“This bill attacks a number of long-standing problems and is an important step in the right direction,” says LIUNA General President Terence M. O’Sullivan, noting the introduction in April of the Protecting America’s Workers Act. “Similar legislation had no chance in the last Congress, but we hope to achieve significant bipartisan support this time around.”
The bill was introduced on April 26, following two days of hearings in the House and Senate to determine whether OSHA standards have kept up with workplace hazards. Representatives from both OSHA and its critics provided testimony. Though the hearings were not particularly contentious, the debate sharpened in the following days.
At one hearing, LHSFNA’s Occupational Safety and Health Division Director Scott Schneider described OSHA’s standard-setting process as “broken” and made several recommendations to fix it. In contrast, Representative Joe Wilson (R – SC), defending OSHA’s record, said, “To date, the Bush Administration has implemented 22 standards, with more than a year left in the term.”
The seeming incongruity was resolved through an investigation by public health student Christina Morgan that was posted on The Pump Handle (www.thepumphandle), a public health blog. Morgan’s examination of the Federal Register showed that OSHA and Wilson had inflated the agency’s record. Half of the claimed “implementations” involved merely correcting typos, updating footnotes, limiting employer obligations or giving states permission to run their own workplace safety programs. In only one case – airborne hexavalent chromium – was a new standard actually promulgated, and that was under court order.
“The fact is,” says Schneider, “OSHA’s standard-setting agenda, especially in construction, has just about come to a halt.” As an example, he cites the confined space standard. “Fourteen years ago, OSHA adopted a standard for general industry, and confined space fatalities dropped by about 50 percent. At the time, OSHA also promised to develop a standard for construction, but it still does not exist. Meanwhile, over these 14 years, more than 80 construction workers have died due to exposures in confined spaces.”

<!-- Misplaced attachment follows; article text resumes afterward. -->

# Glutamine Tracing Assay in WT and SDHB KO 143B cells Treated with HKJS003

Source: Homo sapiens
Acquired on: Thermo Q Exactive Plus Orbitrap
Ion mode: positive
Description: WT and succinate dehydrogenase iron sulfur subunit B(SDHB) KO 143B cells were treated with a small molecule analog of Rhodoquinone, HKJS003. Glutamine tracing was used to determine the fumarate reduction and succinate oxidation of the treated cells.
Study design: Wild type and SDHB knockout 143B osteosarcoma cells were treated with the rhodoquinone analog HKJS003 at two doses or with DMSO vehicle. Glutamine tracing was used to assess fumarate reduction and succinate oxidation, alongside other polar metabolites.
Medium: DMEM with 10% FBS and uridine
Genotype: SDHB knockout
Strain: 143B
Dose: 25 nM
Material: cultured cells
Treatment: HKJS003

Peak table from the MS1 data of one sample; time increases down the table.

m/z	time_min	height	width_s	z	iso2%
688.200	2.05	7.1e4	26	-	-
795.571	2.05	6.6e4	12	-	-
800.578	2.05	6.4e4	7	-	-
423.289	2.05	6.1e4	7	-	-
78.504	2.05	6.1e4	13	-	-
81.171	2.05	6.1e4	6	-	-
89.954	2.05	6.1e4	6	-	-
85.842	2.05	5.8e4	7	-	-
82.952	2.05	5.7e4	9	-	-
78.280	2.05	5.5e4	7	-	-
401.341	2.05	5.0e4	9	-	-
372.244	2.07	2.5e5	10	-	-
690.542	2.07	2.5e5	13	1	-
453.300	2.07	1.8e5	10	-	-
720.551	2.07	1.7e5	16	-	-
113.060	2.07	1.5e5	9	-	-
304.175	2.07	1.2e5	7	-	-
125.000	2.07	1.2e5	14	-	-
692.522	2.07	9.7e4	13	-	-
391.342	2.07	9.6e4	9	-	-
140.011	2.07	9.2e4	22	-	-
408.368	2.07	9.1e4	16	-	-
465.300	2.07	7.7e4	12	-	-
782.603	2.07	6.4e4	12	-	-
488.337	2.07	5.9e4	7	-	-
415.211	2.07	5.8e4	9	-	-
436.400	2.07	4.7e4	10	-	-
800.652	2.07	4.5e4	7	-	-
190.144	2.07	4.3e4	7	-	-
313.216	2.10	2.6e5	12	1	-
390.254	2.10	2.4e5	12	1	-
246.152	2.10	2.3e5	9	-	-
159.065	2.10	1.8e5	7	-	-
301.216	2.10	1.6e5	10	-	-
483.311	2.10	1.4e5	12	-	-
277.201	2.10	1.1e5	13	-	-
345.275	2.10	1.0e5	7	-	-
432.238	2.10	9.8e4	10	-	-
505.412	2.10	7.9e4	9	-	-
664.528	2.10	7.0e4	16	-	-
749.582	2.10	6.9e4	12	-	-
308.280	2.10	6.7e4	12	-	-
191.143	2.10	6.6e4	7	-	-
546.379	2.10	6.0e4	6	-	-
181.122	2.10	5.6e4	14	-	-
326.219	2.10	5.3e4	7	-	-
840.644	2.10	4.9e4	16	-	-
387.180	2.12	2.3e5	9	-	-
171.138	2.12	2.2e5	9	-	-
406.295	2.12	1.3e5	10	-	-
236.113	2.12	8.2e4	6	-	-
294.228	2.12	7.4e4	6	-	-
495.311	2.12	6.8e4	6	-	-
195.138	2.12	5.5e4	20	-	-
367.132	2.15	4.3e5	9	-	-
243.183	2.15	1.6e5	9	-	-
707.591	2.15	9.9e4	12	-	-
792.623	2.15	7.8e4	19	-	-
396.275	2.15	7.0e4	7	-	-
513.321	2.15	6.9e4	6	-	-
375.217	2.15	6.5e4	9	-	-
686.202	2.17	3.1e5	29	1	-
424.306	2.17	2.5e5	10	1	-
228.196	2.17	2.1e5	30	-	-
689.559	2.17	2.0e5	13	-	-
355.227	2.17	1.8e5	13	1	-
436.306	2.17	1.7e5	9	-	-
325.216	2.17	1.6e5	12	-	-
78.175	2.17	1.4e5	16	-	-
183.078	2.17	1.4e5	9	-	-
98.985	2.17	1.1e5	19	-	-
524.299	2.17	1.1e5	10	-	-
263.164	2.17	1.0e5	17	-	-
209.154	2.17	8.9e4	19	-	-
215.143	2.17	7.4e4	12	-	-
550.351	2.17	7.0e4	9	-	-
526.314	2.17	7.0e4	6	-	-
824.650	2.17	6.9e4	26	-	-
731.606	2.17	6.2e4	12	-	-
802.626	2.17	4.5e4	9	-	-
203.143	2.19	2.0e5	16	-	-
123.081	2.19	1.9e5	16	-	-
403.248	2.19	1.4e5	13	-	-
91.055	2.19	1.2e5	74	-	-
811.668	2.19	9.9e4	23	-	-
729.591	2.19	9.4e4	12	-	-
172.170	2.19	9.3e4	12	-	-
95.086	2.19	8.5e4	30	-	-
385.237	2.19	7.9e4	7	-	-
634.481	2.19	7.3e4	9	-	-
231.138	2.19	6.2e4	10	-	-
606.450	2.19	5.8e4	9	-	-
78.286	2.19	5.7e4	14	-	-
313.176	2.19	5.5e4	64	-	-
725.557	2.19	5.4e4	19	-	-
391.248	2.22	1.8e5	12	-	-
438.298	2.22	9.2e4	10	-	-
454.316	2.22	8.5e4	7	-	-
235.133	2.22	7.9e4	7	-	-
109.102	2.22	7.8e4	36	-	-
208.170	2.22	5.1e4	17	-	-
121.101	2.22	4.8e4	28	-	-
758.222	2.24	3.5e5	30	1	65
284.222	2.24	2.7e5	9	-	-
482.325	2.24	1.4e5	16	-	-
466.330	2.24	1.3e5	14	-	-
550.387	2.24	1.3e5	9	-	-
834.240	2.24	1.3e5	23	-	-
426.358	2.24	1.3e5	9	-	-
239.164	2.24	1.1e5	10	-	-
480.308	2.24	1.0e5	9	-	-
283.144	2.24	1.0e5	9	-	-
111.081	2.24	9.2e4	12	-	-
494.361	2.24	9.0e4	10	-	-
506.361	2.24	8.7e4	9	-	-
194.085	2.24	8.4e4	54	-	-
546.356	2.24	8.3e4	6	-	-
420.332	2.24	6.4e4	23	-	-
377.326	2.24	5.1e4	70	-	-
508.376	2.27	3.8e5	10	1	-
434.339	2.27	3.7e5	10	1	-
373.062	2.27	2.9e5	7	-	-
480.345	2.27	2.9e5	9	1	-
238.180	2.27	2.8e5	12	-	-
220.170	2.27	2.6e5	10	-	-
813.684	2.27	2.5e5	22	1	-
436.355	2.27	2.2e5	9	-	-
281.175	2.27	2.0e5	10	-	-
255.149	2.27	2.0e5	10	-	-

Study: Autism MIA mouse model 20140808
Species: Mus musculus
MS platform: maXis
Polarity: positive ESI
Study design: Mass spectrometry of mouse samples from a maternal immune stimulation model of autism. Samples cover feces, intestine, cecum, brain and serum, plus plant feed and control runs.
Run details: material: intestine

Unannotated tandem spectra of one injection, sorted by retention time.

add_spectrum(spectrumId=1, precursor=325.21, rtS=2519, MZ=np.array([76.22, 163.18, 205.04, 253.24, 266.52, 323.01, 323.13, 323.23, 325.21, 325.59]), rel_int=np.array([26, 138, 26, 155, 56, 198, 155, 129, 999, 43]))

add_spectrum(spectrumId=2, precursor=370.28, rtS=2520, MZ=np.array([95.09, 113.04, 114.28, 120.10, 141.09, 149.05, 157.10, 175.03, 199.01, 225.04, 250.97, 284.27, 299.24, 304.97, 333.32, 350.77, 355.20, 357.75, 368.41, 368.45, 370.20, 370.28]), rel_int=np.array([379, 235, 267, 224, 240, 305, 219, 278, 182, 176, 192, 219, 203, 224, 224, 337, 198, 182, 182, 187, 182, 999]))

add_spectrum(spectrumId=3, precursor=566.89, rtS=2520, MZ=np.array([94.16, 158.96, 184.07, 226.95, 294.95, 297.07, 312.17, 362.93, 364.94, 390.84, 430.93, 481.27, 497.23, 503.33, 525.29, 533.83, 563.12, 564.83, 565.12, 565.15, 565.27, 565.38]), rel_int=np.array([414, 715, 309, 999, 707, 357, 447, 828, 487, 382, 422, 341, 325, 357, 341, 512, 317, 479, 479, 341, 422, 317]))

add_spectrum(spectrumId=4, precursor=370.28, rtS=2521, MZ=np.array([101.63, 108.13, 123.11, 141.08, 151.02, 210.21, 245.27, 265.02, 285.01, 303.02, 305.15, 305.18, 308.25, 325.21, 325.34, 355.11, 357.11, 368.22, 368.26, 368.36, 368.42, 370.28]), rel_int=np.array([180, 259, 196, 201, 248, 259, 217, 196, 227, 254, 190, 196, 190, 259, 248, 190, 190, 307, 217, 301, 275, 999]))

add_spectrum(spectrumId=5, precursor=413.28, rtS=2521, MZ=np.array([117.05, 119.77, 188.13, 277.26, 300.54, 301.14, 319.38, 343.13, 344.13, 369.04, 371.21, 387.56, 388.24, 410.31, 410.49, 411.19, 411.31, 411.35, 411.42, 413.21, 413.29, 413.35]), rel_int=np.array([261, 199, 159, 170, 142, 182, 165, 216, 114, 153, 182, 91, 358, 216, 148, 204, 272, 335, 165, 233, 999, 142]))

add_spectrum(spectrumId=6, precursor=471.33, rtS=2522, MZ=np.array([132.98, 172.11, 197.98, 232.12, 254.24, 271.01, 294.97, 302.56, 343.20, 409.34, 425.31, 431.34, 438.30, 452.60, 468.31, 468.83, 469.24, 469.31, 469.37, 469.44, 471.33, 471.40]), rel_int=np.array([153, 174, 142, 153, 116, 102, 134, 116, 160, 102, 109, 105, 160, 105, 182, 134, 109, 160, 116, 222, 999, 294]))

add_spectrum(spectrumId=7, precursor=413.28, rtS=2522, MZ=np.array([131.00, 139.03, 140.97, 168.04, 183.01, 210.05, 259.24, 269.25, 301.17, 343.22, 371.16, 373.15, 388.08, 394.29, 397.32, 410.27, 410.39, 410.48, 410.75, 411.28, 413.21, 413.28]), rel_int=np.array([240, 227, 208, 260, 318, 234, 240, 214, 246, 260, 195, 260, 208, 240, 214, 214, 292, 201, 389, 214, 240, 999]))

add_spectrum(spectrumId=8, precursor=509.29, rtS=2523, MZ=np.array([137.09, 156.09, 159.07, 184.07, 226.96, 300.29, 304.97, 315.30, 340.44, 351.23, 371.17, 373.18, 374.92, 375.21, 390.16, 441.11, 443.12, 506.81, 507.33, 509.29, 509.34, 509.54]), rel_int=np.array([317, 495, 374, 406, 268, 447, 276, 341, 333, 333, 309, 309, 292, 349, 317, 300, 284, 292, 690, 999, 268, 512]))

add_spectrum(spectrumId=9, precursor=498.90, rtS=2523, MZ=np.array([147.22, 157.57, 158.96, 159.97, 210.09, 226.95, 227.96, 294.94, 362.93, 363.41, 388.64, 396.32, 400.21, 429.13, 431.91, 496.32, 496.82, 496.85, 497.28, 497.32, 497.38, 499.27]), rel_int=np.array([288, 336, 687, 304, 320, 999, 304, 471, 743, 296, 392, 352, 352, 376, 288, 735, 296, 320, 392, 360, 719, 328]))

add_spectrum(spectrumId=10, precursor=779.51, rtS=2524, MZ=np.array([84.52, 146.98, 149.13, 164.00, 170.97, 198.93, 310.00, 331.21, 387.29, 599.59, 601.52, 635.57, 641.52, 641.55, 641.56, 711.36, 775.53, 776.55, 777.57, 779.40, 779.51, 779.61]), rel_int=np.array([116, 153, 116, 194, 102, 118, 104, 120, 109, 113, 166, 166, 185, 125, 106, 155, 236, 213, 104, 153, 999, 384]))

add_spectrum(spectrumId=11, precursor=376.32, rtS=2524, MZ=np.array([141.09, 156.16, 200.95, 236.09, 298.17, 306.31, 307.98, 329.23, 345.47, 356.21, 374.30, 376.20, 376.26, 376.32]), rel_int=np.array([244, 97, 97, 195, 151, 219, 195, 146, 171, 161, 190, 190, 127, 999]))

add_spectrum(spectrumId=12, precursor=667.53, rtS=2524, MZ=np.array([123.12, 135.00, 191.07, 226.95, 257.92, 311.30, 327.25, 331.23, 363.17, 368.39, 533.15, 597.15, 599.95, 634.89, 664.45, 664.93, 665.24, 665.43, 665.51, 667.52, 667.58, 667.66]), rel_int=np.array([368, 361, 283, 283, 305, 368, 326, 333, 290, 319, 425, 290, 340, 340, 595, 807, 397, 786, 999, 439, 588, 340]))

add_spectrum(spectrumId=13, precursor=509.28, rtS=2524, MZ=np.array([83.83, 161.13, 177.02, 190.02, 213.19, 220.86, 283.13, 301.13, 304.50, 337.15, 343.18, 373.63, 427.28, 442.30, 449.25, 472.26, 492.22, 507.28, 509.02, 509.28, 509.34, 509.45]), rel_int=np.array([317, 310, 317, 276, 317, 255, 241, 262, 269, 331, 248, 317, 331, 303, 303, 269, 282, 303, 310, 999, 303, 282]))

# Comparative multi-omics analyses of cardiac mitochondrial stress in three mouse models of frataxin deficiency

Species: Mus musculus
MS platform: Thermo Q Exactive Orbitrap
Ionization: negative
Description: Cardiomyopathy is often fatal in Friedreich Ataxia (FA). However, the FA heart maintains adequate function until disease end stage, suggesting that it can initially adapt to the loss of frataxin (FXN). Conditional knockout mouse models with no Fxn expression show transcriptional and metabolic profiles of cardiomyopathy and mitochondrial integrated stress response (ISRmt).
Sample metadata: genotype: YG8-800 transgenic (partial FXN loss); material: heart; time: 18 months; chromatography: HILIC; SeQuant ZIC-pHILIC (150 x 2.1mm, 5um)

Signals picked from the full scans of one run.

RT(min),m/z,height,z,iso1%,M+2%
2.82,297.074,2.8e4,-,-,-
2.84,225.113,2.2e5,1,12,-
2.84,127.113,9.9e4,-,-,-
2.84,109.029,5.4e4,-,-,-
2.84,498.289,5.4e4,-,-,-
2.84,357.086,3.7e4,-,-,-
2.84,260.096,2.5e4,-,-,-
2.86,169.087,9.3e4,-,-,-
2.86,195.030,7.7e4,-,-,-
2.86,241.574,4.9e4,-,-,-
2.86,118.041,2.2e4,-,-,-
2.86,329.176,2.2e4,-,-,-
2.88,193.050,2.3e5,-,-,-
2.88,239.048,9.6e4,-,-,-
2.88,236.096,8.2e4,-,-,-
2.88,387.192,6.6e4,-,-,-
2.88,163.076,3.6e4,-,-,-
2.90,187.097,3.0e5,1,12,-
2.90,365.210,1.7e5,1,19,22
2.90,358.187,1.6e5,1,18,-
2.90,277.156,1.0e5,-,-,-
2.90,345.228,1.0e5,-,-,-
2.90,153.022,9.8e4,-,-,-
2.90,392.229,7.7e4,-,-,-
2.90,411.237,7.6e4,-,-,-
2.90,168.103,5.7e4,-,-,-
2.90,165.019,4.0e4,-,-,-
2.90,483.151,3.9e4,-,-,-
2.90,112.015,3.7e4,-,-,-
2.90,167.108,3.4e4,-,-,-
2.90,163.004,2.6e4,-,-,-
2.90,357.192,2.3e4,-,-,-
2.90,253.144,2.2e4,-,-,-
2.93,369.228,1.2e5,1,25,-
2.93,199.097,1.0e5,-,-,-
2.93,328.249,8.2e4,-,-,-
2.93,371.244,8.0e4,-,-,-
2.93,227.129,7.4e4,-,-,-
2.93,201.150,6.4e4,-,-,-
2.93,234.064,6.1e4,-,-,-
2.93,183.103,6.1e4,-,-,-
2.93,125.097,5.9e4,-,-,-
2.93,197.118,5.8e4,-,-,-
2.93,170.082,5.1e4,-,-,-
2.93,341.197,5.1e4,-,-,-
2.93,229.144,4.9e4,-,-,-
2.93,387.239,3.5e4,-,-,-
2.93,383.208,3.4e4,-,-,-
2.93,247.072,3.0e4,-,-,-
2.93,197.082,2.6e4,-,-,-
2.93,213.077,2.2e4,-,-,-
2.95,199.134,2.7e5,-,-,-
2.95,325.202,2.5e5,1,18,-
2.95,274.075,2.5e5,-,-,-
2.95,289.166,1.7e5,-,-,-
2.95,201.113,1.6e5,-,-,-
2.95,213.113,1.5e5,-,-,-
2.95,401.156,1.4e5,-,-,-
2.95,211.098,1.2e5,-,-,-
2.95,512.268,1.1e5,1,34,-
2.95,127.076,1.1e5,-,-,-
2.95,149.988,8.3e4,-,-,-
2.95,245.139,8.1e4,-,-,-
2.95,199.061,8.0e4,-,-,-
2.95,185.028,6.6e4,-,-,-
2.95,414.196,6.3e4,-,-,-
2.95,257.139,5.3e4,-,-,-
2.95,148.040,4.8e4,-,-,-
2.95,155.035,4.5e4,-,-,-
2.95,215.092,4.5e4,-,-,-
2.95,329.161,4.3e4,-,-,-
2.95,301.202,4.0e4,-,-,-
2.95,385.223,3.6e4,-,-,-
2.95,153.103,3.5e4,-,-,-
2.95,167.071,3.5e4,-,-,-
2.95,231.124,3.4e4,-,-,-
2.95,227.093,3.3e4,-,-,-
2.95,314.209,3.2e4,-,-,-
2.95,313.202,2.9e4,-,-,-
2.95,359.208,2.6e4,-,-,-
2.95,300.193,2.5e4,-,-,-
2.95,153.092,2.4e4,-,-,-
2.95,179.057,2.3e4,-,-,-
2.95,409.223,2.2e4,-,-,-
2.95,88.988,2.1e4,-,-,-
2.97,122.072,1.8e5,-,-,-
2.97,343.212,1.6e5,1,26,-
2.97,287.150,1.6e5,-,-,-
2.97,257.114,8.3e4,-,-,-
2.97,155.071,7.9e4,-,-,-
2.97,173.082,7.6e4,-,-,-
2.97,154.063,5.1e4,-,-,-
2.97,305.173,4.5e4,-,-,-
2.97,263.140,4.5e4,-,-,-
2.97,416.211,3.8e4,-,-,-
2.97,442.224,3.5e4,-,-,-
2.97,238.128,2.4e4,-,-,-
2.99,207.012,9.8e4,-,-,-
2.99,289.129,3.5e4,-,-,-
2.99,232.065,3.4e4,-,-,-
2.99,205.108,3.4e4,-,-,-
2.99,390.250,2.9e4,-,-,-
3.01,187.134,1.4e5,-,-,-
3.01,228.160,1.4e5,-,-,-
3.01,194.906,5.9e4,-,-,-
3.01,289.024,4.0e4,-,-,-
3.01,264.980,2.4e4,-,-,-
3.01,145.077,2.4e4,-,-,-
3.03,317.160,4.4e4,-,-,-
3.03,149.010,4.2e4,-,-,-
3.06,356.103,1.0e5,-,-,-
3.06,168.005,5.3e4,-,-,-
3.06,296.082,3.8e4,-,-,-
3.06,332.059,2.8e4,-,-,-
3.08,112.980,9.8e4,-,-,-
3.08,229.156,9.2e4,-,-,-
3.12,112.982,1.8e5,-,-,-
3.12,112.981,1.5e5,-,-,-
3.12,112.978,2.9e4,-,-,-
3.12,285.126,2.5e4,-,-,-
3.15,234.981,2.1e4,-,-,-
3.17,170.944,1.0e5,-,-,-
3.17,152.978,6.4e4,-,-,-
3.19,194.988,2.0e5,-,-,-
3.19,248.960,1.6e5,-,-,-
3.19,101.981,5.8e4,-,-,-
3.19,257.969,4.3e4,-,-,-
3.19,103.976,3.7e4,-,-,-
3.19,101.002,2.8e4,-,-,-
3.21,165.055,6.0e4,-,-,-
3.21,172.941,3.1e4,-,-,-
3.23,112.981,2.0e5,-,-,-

While the proposed legislation does not address standards-setting (except for PPE, see below), it is a critical first step to improve worker safety and health protections.
For instance, it extends OSHA coverage to 8.5 million state and local public employees. Most federal employees are already covered as are public employees in states with state OSHAs. However, public workers in certain states – including LIUNA members, are not now covered. The bill would correct this problem.
The bill would also make felony charges available for an employer’s repeated and willful violation of OSHA citations that result in a worker’s death or serious injury. In addition, the bill would offer more protection to whistleblowers and provide more accountability and transparency in OSHA’s death and serious incident investigations.
The one standard addressed by the legislation is the PPE (personal protective equipment) standard. It has been ten years since OSHA announced an intention to adopt a rule requiring employers to pay for PPE, but the agency has continually failed to meet self-imposed deadlines. The bill would force OSHA’s hand, requiring it to issue a PPE rule within six months.
“This bill is a necessary first step,” O’Sullivan concedes, “but getting OSHA back on track in standards-setting will require additional and sustained political action and lobbying. The voters opened the door last fall. With this bill, labor and its allies are stepping up the fight. As long as this administration is in power, it will be an uphill battle, but we are beginning to see the light at the end of this long, dark tunnel.”